“The more stuff you have in you’re head is probably not going to help your chances,” Bogaerts explained, “so have a clear mind -- but also have the trust in your swing that you’re going to put a good swing on [the pitch] regardless of whatever the count is.”

Nick Friar can be followed on Twitter @ngfriar.

Quotes, notes and stars: Porcello 'the model of consistency'

Quotes, notes and stars: Porcello 'the model of consistency'

BOSTON - Quotes, notes and stars from the Red Sox' 9-4 win over the Tampa Bay Rays

 

QUOTES:

"Rick has been the model of consistency.'' - John Farrell on starter Rick Porcello

"It means that we have a heck of a team, really. The runs we put up, and I don't think anybody talks about our defense.'' - Porcello, asked about the significance of being baseball's first 18-game winner.

"It's cool to be a part of that, but we're in a race right now and that's way more important.'' - Mookie Betts on the crowd chants of "MVP!" during his at-bat.

 

NOTES

* Hanley Ramirez has nine extra-base hit in the last 15 games.

* Opposing baserunners have stolen only 54 percent of the time when Sandy Leon is behind the plate, the lowest figure for any Red Sox catcher (minimum 20 games) since 1987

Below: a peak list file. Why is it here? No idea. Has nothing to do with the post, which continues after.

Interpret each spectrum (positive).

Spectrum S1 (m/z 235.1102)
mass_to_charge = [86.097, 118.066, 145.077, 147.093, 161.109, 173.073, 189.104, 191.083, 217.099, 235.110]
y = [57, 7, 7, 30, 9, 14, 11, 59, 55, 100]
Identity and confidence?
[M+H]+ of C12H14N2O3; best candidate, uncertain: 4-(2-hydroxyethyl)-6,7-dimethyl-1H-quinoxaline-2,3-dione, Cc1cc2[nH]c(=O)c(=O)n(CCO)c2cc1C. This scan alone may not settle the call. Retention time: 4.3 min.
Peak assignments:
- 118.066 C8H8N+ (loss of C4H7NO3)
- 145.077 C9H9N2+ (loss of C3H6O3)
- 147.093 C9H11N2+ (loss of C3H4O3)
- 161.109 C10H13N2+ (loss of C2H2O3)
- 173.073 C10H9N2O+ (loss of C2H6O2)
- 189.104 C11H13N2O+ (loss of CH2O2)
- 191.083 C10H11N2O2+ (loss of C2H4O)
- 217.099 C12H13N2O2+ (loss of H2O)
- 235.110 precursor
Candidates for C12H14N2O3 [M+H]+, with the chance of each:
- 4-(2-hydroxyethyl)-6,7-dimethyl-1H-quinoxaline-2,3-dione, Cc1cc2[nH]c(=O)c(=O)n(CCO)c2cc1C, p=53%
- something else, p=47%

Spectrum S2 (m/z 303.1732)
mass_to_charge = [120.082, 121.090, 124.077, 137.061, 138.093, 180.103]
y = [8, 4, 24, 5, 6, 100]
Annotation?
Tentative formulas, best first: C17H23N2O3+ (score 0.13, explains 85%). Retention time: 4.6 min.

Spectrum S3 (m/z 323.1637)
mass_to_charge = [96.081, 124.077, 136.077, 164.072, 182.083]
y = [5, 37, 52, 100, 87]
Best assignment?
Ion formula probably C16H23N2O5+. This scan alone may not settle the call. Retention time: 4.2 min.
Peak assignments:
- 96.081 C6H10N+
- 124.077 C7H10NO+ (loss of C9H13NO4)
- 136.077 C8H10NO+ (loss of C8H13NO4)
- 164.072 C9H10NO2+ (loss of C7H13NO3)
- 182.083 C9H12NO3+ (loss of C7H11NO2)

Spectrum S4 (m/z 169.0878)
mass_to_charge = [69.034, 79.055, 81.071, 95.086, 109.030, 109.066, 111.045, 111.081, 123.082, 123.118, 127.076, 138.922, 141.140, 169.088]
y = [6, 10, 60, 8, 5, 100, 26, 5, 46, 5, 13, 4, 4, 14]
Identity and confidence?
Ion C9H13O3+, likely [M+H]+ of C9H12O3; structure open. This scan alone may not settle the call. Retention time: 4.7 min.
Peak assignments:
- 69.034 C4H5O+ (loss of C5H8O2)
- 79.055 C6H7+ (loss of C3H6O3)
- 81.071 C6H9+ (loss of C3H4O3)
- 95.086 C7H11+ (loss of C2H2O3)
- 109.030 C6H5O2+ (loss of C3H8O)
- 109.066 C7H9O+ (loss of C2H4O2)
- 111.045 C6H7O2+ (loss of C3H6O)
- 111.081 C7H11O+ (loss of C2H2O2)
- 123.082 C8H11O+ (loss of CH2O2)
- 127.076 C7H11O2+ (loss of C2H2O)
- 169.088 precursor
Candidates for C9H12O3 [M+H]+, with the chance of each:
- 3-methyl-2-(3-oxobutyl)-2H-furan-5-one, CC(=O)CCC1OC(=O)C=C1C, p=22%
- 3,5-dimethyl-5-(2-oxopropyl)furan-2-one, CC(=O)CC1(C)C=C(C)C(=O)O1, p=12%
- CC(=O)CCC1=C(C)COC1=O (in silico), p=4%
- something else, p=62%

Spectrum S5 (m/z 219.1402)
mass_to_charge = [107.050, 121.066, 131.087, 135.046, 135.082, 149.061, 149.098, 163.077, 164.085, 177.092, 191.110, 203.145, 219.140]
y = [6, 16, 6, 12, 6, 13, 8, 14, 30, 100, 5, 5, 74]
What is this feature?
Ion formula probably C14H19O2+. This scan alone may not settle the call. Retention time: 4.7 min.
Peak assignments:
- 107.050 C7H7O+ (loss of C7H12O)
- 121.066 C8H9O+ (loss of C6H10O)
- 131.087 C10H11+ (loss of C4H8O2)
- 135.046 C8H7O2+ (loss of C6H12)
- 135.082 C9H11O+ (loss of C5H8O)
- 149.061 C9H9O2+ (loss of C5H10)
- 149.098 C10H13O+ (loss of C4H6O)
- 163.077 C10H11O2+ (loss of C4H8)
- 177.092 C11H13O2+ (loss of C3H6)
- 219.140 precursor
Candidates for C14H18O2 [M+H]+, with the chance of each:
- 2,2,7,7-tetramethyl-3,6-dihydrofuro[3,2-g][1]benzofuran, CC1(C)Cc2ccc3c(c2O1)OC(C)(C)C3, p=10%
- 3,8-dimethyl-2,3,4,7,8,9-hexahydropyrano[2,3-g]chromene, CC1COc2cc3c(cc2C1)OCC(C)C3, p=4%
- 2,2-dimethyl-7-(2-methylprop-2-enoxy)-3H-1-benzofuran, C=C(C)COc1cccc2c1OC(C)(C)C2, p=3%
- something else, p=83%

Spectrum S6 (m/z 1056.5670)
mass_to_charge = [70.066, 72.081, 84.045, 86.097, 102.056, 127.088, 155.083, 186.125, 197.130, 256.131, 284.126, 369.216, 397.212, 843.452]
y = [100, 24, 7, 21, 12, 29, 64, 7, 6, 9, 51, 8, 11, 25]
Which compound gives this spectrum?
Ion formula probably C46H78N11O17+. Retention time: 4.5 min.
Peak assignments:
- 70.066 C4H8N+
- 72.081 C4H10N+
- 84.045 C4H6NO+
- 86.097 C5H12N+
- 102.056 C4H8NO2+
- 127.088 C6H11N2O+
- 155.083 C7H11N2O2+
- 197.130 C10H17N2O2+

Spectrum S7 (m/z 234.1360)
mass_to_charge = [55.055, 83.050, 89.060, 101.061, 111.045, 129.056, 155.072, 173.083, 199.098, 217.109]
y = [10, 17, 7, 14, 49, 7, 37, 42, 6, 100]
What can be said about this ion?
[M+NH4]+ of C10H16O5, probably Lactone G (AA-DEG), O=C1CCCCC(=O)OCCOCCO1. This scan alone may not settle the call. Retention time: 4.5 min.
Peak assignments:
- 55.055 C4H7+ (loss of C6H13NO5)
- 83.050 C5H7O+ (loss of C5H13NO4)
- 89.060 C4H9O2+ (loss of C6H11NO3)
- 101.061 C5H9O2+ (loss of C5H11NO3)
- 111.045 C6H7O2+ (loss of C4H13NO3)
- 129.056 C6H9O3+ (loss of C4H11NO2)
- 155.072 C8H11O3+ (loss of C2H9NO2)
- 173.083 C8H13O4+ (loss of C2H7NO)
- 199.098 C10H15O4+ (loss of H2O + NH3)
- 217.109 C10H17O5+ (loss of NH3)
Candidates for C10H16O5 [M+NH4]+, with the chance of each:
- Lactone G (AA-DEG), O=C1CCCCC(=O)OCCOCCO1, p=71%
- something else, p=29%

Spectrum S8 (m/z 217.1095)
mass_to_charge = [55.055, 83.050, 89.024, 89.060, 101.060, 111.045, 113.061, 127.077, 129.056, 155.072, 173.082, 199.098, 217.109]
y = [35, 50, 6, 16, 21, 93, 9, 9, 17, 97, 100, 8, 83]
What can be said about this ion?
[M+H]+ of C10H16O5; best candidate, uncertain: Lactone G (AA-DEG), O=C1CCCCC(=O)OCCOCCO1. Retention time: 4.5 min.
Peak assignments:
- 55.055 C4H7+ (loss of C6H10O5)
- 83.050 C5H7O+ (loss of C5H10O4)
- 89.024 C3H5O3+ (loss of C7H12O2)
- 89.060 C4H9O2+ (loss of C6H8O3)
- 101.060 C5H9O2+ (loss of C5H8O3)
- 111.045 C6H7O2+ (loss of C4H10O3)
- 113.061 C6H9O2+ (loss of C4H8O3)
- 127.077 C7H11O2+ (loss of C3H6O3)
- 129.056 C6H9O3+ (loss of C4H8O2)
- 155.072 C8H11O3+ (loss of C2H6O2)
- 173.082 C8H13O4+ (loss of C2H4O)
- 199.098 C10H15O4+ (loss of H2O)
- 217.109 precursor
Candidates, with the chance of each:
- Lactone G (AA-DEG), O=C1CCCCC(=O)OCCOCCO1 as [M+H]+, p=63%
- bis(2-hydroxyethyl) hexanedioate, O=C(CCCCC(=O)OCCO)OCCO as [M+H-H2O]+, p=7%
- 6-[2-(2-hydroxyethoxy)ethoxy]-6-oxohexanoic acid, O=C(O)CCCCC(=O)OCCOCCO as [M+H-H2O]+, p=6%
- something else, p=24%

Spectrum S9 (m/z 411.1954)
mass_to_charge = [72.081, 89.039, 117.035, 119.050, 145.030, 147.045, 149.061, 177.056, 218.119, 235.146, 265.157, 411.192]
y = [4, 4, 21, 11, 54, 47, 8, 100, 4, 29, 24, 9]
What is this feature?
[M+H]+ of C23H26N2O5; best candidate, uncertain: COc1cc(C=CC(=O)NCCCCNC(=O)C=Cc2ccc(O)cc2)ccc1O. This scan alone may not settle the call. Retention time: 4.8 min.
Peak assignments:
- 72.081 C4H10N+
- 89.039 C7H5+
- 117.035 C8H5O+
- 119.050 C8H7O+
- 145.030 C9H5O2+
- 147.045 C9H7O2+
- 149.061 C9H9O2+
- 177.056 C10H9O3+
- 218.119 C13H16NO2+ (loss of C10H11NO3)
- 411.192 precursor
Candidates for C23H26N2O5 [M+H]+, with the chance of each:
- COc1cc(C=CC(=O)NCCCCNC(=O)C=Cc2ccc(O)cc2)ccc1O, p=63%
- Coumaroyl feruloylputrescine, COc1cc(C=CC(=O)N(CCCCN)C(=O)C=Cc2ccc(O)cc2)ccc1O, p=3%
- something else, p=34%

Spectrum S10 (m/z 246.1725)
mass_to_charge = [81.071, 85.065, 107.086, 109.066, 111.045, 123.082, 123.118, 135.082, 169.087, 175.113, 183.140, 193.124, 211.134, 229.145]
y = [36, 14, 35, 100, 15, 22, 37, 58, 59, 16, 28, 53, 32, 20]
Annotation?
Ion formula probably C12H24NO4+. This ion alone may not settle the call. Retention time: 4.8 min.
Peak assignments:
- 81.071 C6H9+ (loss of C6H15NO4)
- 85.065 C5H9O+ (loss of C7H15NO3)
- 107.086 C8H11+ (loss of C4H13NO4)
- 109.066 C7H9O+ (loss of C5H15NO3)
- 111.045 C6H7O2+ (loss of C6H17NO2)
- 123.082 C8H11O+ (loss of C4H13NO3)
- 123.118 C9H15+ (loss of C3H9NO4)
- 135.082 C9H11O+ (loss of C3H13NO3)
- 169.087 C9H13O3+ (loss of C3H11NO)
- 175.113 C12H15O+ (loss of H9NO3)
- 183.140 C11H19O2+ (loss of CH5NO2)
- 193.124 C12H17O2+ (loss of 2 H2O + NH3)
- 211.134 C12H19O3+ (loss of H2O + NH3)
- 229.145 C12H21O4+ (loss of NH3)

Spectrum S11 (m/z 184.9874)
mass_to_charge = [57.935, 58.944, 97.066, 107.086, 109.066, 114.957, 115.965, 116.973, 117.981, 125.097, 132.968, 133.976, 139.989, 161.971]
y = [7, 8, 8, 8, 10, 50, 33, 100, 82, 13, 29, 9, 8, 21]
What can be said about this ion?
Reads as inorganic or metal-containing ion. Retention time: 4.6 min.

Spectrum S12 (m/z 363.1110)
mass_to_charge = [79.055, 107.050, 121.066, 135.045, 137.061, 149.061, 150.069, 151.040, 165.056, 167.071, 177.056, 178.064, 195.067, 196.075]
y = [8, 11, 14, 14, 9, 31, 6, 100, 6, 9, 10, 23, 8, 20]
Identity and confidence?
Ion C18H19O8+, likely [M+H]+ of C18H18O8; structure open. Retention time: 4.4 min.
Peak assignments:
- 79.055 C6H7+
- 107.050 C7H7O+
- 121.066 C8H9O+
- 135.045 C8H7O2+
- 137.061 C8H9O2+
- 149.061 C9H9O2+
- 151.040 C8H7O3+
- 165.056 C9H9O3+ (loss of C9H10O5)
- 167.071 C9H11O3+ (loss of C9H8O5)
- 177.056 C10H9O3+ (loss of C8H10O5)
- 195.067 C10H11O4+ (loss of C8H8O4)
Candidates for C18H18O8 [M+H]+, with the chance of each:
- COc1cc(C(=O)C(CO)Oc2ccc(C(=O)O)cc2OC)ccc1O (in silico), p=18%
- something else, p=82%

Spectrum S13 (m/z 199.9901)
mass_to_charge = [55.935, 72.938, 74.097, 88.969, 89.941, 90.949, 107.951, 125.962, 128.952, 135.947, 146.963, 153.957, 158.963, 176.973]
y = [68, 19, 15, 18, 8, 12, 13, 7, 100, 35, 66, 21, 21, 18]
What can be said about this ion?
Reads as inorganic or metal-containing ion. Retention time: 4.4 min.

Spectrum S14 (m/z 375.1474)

* Brock Holt tied a season high with three hits, including two with two outs and runners in scoring position.

* Mookie Betts set a career high with 72 extra-base hits.

* Betts became the third player in franchise history to have a 30-homer season before the age of 24. Ted Williams and Tony Conigliaro are the others.

* Betts has five homers and 13 RBI in his last five home games.

* Rick Porcello is just the fifth major league pitcher since 1913 to begin a season 13-0 at home

* Porcello is the third Red Sox pitcher to win 18 of his first 21 decisions after Cy Young (1902) and Daisuke Matsuzaka (2008)

* David Ortiz leads the majors in doubles, slugging percentage and OPS.

 

STARS:

1) Rick Porcello

The righthander became the first 18-game winner in the big leagues and he did it by supplying seven innings for the sixth straight start while improving to 13-0 at home.

2) Mookie Betts

Betts gave the Red Sox an early lead with his 30th homer of the year, becoming the third player in franchise history to reach that milestone before the age of 24.

3) Travis Shaw

Shaw broke out of a month-long slump with a three-hit game, including a double, to go along with two RBI.